“A welcome intervention to the incipient debate on women and ecological degradation in Pakistan that will enrich understandings of self, place, and belonging beyond the narrow confines of the postcolonial state’s official nationalism.”
Ayesha Jalal, director of the Center for South Asian and Indian Ocean Studies at Tufts University
“An urgent and consequential book on the deep entanglements between gender politics and environmental justice. . . . Impressive, vital work.”
Rob Nixon, author of Slow Violence and the Environmentalism of the Poor
“This book will be required reading not only among ecocritics but also among feminist, postcolonial, ethnic, Pakistani, and American studies scholars.”
Joni Adamson, director of the Environmental Humanities Initiative at Arizona State University
“Shazia Rahman’s ethically charged book offers a fresh and novel engagement with cultural production from Pakistan, an enormously important part of South Asia that is nevertheless often neglected in postcolonial studies.”
Ananya Jahanara Kabir, author of Partition’s Post-Amnesias: 1947, 1971, and Modern South Asia
While news reports about Pakistan tend to cover Taliban attacks and bombings, and academics focus on security issues, the environment often takes a backseat in media reportage and scholarship. In particular, Pakistani women’s attachment to their environment and their environmental concerns are almost always ignored. Shazia Rahman traces the ways in which Pakistani women explore alternative, environmental modes of belonging, examines the vitality of place-based identities within Pakistani culture, and thereby contributes to evolving understandings of Pakistani women—in relation to both their environment and to various discourses of nation and patriarchy.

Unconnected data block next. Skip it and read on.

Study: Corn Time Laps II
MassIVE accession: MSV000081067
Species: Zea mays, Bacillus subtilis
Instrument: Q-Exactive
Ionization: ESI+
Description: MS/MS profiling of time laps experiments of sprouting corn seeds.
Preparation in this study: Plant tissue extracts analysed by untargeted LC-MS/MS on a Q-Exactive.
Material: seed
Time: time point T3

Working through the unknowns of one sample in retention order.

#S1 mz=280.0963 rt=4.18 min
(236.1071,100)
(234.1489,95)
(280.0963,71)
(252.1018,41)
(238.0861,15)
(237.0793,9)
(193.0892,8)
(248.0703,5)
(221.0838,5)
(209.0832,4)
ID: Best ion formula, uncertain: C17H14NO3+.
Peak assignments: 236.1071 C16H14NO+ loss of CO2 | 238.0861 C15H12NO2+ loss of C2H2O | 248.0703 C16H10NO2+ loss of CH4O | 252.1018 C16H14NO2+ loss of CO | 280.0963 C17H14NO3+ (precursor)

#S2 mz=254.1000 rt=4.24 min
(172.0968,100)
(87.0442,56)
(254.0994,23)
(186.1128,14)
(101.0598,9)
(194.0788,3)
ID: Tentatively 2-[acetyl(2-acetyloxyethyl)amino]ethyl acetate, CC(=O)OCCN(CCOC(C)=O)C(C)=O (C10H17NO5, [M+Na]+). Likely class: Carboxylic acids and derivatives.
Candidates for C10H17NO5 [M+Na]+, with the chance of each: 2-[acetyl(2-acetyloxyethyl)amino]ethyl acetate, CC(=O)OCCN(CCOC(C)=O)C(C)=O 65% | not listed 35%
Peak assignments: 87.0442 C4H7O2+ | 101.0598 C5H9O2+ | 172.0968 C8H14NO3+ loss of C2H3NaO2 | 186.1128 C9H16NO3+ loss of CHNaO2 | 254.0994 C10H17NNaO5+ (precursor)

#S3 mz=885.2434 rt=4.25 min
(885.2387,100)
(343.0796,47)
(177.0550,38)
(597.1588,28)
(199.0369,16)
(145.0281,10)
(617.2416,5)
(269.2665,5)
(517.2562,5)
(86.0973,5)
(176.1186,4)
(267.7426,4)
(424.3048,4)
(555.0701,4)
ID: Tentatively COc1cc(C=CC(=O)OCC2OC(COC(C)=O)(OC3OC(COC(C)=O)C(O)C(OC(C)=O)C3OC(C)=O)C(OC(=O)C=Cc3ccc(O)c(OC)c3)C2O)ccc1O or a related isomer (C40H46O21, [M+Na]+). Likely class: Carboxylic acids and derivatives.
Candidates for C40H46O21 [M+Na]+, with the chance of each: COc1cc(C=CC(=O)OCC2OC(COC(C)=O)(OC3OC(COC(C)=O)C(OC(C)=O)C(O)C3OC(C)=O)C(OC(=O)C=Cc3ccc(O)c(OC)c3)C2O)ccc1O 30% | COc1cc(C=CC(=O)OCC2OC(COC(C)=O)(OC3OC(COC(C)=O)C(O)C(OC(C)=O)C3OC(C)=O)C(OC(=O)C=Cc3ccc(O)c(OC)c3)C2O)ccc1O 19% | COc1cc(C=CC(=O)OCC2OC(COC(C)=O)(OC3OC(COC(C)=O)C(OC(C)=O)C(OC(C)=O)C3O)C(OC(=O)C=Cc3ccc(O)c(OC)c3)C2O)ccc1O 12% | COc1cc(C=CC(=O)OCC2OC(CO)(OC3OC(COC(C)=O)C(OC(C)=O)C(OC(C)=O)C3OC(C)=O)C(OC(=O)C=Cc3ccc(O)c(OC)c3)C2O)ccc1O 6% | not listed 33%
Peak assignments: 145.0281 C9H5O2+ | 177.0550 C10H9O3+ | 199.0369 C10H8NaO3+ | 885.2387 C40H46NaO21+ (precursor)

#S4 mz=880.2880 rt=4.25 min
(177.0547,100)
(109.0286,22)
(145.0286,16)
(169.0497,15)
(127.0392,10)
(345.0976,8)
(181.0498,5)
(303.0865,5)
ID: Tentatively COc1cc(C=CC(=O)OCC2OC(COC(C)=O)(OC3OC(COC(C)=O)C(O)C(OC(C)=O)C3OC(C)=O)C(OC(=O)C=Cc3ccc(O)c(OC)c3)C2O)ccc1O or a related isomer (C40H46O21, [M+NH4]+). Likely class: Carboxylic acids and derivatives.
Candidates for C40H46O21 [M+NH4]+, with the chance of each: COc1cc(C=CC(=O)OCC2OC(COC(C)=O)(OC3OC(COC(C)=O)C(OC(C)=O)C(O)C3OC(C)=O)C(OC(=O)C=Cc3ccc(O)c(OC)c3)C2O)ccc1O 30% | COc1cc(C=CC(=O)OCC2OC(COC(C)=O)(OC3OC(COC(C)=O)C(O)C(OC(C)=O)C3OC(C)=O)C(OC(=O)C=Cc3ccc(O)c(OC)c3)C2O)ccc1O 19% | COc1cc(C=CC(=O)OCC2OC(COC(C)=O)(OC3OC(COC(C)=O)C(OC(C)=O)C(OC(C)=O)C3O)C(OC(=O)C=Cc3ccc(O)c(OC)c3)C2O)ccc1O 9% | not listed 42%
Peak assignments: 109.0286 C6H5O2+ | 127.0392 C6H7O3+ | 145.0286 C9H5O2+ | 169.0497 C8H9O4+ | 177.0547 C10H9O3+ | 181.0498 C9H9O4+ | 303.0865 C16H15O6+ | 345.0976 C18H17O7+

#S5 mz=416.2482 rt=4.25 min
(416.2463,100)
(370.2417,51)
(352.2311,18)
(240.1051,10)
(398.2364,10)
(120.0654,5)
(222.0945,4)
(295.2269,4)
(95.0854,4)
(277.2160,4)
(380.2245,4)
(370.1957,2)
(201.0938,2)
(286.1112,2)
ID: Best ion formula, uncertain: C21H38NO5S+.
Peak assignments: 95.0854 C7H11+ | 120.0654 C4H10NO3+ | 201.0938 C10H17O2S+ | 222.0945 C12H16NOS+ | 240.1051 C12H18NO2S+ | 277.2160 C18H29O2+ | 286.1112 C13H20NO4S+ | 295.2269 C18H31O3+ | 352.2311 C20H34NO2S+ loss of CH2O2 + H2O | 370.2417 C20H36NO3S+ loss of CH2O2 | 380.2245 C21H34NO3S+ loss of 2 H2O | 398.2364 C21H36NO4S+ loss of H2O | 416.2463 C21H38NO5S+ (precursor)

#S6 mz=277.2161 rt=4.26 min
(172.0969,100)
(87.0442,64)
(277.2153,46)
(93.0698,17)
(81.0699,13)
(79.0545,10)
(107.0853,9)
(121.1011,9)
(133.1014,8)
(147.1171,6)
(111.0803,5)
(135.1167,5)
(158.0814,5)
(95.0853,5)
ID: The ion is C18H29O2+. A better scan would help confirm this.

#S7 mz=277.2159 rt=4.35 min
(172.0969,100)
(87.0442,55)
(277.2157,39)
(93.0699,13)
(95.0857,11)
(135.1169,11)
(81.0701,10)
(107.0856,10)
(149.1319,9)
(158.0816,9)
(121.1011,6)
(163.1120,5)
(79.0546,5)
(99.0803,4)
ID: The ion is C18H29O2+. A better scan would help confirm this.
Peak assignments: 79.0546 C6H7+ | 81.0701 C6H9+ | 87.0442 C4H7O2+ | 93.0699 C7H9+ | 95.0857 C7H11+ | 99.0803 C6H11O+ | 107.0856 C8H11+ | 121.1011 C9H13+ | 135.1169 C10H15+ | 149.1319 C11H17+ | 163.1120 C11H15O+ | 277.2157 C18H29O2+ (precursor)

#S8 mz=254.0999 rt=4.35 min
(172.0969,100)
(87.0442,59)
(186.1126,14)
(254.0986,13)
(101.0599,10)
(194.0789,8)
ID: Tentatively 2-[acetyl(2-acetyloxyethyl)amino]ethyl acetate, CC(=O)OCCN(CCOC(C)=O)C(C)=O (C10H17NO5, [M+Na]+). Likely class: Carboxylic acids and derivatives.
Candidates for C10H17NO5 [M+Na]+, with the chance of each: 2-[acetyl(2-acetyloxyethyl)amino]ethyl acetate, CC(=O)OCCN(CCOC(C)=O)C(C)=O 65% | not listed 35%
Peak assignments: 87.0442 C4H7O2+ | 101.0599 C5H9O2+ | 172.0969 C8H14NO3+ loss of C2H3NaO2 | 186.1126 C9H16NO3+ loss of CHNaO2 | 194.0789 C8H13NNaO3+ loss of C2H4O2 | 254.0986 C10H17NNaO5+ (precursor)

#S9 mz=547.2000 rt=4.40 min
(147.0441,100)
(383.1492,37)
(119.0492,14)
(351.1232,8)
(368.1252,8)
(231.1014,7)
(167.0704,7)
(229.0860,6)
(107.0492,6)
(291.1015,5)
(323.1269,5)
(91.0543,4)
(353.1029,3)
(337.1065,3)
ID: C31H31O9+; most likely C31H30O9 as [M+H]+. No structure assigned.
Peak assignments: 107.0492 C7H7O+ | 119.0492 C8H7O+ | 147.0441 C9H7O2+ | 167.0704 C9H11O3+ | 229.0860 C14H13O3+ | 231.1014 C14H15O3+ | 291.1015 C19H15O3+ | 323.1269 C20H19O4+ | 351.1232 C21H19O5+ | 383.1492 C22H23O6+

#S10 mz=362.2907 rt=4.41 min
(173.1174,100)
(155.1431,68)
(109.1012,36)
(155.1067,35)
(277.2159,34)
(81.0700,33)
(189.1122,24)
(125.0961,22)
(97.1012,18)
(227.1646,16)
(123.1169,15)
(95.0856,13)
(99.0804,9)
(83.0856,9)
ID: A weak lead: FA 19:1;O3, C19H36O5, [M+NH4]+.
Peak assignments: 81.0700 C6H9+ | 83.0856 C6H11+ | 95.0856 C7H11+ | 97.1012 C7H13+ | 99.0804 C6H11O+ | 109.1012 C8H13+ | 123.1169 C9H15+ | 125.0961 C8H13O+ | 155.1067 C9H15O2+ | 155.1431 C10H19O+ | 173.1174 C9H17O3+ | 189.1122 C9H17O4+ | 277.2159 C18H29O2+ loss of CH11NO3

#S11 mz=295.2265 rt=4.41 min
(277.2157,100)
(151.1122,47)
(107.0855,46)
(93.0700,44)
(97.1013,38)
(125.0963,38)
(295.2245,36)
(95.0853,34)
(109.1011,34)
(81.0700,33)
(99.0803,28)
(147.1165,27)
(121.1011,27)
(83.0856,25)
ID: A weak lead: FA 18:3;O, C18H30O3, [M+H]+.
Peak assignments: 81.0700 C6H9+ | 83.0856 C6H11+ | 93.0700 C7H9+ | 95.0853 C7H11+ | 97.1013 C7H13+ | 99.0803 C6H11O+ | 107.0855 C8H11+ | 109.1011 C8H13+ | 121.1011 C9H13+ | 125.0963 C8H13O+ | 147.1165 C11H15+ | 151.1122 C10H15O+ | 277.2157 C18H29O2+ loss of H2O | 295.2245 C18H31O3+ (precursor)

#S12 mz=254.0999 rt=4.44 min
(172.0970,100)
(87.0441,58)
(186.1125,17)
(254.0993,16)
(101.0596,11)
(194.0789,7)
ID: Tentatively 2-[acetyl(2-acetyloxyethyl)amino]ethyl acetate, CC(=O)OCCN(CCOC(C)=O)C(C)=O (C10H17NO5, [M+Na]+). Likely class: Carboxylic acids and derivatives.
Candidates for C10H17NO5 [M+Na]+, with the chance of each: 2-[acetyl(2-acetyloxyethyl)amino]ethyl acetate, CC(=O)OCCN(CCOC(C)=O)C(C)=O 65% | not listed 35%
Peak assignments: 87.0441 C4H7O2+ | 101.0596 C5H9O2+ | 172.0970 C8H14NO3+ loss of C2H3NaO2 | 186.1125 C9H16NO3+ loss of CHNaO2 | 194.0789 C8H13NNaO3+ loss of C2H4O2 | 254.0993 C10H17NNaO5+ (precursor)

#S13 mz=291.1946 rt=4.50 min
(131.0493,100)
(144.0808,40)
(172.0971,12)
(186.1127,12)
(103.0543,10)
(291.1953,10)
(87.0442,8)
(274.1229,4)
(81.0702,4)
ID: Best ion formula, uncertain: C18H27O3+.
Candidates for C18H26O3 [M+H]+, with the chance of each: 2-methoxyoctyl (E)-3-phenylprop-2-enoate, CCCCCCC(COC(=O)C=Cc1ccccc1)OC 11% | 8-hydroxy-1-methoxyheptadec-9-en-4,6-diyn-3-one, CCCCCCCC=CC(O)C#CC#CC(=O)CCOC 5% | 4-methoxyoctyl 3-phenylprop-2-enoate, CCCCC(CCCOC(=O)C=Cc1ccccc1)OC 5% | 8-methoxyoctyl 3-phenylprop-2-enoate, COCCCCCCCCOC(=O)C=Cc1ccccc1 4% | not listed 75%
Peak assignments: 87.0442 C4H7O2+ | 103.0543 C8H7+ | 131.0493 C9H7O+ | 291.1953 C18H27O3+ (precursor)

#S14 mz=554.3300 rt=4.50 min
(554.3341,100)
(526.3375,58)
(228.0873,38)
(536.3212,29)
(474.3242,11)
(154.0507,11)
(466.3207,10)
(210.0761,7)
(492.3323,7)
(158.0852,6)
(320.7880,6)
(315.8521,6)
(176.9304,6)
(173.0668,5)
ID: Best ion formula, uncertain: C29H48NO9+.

Through an astute analysis of such works as Sabiha Sumar’s Khamosh Pani (2003), Mehreen Jabbar’s Ramchand Pakistani (2008), Sorayya Khan’s Noor (2006), Uzma Aslam Khan’s Trespassing (2003), and Kamila Shamsie’s Burnt Shadows (2009), Rahman illuminates how
Pakistani women’s creative works portray how people live with one another, deal with their environment, and intuit their relationship with the spiritual. She considers how literary and cinematic documentation of place-based identities simultaneously critiques and counters stereotypes of Pakistan as a country of religious nationalism and oppressive patriarchy. Rahman’s analysis discloses fresh perspectives for thinking about the relationship between social and environmental justice.
Shazia Rahman is an associate professor of English at the University of Dayton.
Publisher: Folio Books
Publishing date: 2021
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